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February 27th, 2013 REBECCA JACOBSON | Theater
 

Three Days of Rain (Defunkt Theatre)

Their father’s hell did slowly go by.

perf_3daysrain_3917tAKE A LOOK AT ME NOW: Spencer Conway and Christy Bigelow. - IMAGE: Rosemary Ragusa

The architect Ludwig Mies van der Rohe was famous for the aphorism “Less is more.” Though his design was guided by an abstract philosophy, his steel-and-glass buildings were outwardly simple and direct. 

There’s something of Mies’ maxim in Richard Greenberg’s Pulitzer-nominated Three Days of Rain, directed by Tom Moorman in an uneven Defunkt production. Its structure is elegant and its language hyperarticulate, but behind its clean exterior there’s a thorny emotional through-line. In the first act, set in Manhattan in 1995, impulsive Walker and his sister Nan reunite before the reading of their father’s will. Their father was a lauded architect—on a level with Mies, whose Farnsworth House gets name-dropped in the play—but cold and taciturn with his children. While squatting in his father’s old apartment, Walker has found his journal. It’s filled with infuriatingly opaque entries, and Walker lassoes the unwilling, uptight Nan into joining his investigation of the past. Matthew Kern plays Walker as a volatile and flamboyant egoist, in love with his own words and unconcerned for his sister (Christy Bigelow). Then enters Pip (a dynamic Spencer Conway), the charming son of their father’s long-dead partner, and tensions boil over as dangerous revelations come into focus.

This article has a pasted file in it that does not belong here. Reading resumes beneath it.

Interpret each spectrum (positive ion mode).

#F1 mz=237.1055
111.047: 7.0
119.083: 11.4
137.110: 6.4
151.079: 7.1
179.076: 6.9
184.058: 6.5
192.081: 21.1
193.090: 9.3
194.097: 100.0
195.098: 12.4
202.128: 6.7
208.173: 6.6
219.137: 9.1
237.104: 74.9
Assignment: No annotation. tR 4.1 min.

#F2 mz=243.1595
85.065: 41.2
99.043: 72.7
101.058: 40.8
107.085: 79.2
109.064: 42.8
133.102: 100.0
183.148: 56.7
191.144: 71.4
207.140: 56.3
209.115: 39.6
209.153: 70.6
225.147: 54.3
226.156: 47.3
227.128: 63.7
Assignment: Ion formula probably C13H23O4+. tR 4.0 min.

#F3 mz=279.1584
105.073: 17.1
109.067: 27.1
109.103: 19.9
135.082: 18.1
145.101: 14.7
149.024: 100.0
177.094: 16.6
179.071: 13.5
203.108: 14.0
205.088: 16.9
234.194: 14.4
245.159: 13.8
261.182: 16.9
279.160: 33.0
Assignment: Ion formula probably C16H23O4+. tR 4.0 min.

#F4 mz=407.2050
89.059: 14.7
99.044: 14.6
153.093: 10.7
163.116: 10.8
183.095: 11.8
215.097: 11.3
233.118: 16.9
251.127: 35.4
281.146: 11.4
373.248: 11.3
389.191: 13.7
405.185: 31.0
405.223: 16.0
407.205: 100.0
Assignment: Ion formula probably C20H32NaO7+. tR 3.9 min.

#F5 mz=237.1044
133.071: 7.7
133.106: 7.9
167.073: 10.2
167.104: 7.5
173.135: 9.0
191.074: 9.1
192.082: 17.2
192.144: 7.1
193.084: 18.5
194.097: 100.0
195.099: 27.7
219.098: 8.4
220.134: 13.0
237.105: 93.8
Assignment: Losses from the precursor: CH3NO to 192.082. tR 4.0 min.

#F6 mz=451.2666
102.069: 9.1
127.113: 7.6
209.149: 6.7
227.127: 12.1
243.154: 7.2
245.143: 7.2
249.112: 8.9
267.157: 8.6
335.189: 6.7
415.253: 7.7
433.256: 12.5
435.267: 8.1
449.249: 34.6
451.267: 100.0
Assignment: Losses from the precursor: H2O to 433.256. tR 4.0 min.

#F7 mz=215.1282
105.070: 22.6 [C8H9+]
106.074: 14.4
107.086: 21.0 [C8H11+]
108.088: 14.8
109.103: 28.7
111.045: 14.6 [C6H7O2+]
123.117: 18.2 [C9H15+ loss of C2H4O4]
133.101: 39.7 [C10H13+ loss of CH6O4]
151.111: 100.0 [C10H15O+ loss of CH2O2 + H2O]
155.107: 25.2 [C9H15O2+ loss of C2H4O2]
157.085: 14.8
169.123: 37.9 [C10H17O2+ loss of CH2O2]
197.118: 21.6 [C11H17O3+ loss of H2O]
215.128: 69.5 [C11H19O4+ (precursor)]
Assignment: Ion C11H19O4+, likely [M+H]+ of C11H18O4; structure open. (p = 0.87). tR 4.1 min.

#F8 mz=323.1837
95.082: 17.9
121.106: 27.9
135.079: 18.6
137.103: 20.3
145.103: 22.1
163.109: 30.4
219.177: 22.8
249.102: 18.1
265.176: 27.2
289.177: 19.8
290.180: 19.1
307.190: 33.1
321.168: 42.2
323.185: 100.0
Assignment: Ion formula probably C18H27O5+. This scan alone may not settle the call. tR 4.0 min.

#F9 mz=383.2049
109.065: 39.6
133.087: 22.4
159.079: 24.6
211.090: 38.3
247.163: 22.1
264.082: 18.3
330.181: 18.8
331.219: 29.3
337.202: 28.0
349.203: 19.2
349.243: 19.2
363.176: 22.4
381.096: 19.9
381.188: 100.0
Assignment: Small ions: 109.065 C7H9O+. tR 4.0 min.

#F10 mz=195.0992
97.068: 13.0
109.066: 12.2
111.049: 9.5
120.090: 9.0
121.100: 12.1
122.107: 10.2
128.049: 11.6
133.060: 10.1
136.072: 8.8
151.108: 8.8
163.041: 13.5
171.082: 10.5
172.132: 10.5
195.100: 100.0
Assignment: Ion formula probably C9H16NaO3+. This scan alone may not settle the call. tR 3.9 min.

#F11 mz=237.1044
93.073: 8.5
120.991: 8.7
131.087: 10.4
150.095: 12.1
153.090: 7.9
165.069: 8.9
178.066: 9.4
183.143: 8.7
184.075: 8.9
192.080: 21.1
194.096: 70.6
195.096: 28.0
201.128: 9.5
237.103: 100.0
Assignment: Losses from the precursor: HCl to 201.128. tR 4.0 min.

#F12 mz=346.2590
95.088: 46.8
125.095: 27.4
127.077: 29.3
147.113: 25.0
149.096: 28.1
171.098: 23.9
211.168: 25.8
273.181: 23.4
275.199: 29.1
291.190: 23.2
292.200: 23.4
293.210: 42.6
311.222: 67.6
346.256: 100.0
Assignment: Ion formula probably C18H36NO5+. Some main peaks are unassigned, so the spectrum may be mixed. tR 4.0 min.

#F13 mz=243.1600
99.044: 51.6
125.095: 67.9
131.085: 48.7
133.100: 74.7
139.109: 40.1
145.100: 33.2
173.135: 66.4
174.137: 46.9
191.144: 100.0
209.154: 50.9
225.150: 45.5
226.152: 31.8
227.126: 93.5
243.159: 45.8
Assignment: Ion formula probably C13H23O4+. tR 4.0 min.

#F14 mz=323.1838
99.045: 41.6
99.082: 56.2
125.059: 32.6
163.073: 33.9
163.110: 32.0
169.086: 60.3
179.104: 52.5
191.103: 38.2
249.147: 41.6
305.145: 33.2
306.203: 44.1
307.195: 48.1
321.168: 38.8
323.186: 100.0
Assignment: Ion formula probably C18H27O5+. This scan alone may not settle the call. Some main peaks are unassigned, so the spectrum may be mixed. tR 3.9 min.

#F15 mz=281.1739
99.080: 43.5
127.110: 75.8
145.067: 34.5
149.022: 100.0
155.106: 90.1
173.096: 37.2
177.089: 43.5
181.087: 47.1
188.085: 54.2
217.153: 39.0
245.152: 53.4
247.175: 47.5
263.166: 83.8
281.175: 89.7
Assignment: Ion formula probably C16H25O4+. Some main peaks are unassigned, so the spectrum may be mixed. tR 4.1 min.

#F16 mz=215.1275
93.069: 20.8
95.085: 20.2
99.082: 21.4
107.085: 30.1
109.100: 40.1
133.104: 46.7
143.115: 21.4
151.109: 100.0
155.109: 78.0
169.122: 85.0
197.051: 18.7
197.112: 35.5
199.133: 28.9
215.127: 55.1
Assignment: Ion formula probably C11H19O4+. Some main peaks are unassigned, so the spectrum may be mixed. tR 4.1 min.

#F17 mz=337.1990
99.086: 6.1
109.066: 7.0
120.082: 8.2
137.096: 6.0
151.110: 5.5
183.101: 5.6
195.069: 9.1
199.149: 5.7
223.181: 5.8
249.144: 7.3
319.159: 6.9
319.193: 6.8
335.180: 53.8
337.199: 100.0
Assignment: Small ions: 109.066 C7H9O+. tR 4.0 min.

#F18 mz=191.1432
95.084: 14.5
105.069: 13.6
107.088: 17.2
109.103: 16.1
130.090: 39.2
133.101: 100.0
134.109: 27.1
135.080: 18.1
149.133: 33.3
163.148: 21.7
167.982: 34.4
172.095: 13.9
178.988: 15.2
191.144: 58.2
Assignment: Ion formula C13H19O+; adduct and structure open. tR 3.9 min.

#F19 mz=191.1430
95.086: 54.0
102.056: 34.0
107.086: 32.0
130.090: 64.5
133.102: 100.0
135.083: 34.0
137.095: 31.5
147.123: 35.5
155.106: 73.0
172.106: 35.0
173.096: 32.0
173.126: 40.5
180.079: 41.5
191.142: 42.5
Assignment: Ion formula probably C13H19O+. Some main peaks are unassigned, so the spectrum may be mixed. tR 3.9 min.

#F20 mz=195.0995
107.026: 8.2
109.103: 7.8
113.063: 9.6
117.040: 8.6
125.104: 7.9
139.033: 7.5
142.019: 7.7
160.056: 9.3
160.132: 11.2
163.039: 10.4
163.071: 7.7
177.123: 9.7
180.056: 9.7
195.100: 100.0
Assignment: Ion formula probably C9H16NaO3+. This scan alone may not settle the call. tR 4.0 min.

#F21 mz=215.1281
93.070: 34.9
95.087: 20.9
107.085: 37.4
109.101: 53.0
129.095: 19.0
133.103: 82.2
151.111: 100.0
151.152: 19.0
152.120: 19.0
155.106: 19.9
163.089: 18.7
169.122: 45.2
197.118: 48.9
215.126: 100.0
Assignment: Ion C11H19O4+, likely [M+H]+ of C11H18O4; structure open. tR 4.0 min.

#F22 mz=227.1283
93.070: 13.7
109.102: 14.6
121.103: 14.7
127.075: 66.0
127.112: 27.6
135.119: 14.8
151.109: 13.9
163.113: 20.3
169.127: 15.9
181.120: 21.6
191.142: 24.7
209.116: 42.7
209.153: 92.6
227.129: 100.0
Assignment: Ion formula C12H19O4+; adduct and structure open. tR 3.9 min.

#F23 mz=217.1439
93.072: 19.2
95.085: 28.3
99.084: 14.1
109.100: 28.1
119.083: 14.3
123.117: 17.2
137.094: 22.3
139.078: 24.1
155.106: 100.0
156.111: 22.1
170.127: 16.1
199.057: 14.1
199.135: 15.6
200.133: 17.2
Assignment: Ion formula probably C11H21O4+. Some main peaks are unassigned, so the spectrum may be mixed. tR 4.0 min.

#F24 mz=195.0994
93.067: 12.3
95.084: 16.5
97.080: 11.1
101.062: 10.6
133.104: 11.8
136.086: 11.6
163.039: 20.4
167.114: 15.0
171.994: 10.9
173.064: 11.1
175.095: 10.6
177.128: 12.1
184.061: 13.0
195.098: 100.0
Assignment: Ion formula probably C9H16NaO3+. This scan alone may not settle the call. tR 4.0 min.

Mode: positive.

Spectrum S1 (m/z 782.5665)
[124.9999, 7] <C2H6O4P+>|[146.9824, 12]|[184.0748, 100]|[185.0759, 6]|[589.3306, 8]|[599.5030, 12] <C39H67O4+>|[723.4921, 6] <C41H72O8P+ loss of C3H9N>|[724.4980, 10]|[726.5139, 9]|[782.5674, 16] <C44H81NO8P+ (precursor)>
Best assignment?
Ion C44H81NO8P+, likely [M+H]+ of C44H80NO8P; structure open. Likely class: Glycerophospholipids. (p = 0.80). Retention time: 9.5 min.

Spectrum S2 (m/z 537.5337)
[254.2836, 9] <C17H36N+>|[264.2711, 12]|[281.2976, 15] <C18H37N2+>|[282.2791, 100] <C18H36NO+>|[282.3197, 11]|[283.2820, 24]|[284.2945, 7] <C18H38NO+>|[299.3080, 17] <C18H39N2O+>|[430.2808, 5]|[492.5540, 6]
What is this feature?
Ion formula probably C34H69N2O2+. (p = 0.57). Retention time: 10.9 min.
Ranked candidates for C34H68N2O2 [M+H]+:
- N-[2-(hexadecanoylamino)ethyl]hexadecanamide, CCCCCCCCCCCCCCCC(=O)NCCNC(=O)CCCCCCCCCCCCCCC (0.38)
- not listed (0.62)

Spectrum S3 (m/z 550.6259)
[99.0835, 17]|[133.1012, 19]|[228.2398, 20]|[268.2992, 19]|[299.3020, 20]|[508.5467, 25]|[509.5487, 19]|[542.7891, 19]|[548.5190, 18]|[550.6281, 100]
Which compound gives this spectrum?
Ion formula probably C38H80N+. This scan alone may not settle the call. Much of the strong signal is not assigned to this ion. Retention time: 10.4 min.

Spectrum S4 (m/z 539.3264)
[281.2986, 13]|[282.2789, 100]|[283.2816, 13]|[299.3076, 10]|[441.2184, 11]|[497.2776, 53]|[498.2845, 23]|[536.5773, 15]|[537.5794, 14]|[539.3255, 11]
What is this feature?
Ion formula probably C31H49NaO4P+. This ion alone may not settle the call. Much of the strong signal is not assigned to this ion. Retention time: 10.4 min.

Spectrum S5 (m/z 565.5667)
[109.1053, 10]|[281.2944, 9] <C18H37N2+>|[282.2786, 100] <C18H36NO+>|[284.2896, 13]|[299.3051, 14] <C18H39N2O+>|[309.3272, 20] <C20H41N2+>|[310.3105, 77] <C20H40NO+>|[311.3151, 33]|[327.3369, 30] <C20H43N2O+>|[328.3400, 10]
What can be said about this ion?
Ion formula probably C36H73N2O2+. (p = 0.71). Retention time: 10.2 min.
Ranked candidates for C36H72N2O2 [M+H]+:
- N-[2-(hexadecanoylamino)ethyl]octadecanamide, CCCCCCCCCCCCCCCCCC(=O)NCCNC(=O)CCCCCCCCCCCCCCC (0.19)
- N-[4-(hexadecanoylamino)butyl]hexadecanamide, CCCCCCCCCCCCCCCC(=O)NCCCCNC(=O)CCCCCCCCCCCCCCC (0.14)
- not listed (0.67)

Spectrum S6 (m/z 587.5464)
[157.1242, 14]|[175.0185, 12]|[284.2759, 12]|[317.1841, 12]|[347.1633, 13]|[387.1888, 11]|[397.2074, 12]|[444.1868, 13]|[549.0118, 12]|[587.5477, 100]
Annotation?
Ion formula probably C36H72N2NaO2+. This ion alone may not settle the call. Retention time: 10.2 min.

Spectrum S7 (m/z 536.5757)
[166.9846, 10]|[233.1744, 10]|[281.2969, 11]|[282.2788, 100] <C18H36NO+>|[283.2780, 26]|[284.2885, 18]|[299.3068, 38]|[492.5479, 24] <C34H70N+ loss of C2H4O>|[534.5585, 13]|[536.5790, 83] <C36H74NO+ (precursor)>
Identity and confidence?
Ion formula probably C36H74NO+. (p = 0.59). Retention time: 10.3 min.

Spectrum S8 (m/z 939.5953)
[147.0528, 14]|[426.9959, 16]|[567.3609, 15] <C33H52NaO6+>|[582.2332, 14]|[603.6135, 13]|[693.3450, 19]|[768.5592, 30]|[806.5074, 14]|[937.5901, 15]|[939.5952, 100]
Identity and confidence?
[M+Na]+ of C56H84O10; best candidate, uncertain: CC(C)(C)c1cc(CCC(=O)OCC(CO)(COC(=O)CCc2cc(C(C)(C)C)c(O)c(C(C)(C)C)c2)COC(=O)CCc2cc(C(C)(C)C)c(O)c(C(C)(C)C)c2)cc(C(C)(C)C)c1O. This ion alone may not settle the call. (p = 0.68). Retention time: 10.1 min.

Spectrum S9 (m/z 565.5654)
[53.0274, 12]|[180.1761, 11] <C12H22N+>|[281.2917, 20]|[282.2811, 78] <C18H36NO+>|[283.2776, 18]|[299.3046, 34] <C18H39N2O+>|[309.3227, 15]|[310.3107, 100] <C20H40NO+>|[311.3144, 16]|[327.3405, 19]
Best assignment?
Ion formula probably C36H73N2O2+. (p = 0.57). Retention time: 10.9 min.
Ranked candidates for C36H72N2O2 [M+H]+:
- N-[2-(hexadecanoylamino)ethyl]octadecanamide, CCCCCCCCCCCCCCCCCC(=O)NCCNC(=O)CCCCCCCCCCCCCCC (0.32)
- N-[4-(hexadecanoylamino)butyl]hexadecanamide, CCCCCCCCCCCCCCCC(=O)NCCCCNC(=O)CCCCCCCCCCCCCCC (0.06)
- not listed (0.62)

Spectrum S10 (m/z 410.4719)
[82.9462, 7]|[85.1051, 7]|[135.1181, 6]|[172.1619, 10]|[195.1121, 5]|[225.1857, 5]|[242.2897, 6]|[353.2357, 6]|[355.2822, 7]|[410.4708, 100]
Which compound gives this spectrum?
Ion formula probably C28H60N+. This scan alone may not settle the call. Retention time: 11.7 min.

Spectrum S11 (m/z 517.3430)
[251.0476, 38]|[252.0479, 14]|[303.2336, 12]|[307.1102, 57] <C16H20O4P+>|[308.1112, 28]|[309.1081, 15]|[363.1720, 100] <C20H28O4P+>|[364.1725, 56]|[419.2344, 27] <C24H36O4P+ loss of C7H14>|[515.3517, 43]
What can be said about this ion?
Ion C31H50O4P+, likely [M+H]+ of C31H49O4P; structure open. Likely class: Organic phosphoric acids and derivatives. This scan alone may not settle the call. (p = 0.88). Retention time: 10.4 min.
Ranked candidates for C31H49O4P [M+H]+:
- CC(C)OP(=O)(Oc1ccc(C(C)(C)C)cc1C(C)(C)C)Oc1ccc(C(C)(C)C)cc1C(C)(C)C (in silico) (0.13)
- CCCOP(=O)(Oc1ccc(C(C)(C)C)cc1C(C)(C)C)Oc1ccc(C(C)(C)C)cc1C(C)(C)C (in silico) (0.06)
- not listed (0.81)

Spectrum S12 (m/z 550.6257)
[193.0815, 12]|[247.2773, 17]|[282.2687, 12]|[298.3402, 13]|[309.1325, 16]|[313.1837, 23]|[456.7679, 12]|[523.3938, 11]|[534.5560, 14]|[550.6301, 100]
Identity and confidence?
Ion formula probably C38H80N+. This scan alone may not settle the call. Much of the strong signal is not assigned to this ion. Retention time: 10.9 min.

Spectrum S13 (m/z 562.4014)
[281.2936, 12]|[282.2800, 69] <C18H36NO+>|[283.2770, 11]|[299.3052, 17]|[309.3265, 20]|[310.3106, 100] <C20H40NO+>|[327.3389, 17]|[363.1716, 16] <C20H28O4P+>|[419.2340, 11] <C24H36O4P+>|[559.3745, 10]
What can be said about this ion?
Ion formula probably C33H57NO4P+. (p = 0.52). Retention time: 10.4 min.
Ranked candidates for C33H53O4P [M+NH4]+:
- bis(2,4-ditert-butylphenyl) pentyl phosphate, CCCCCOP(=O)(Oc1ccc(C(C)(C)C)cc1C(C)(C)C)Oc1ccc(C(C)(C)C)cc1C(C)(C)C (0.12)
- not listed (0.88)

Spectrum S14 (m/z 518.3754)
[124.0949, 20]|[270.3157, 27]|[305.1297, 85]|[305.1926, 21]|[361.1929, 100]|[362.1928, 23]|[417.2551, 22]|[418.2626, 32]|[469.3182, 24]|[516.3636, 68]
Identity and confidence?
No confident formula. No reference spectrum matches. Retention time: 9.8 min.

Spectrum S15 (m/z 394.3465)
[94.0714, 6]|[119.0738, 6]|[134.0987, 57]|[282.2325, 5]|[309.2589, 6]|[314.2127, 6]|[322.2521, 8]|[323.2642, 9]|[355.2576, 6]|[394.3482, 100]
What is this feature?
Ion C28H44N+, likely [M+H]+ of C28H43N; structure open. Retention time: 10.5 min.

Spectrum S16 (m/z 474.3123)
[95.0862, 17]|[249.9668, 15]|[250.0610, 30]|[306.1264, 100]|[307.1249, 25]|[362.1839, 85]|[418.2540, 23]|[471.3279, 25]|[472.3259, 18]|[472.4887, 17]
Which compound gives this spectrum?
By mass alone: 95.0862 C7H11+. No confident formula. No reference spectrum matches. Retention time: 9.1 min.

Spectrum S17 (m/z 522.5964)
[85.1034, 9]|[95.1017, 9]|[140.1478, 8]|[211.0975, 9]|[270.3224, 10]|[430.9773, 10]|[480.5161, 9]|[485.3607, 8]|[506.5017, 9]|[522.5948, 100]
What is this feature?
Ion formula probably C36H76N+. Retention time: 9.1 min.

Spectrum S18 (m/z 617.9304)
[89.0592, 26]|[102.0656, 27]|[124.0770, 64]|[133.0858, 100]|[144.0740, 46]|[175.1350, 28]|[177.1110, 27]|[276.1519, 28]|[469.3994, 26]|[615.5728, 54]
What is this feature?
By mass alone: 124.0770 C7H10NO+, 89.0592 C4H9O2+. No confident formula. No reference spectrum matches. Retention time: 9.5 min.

In act two, Greenberg jumps 35 years back in time, and we meet the previous generation. Walker and Nan’s father, Ned (Kern, affecting an unconvincing stammer), is a struggling architect while Pip’s father, Theo (Conway), is just as ebullient as his son. Bigelow plays boozy Southern belle Lina, tartly described in the first act as “Zelda Fitzgerald’s less stable sister,” who comes between the two men. The parallel structure offers a fascinating prism through which to examine the legacies and secrets parents hand down, as well as the misinterpretations their children contrive. But the second act stumbles, and Bigelow in particular. Lina should possess both pluck and desperation, but Bigelow lacks spark, and there’s no heat between her and Kern. Conway is largely absent in the second act, so rather than the love triangle coming to light, it just grows cold. After a vigorous first act, in which Moorman and his cast construct a sturdy and compelling edifice, the peek behind the façade proves unsatisfying.


SEE IT: Three Days of Rain is at the Back Door Theater, 4319 SE Hawthorne Blvd., 481-2960. 8 pm Thursdays-Sundays through March 23. $15-$25 Fridays and Saturdays, “pay what you can” Thursdays and Sundays. 

 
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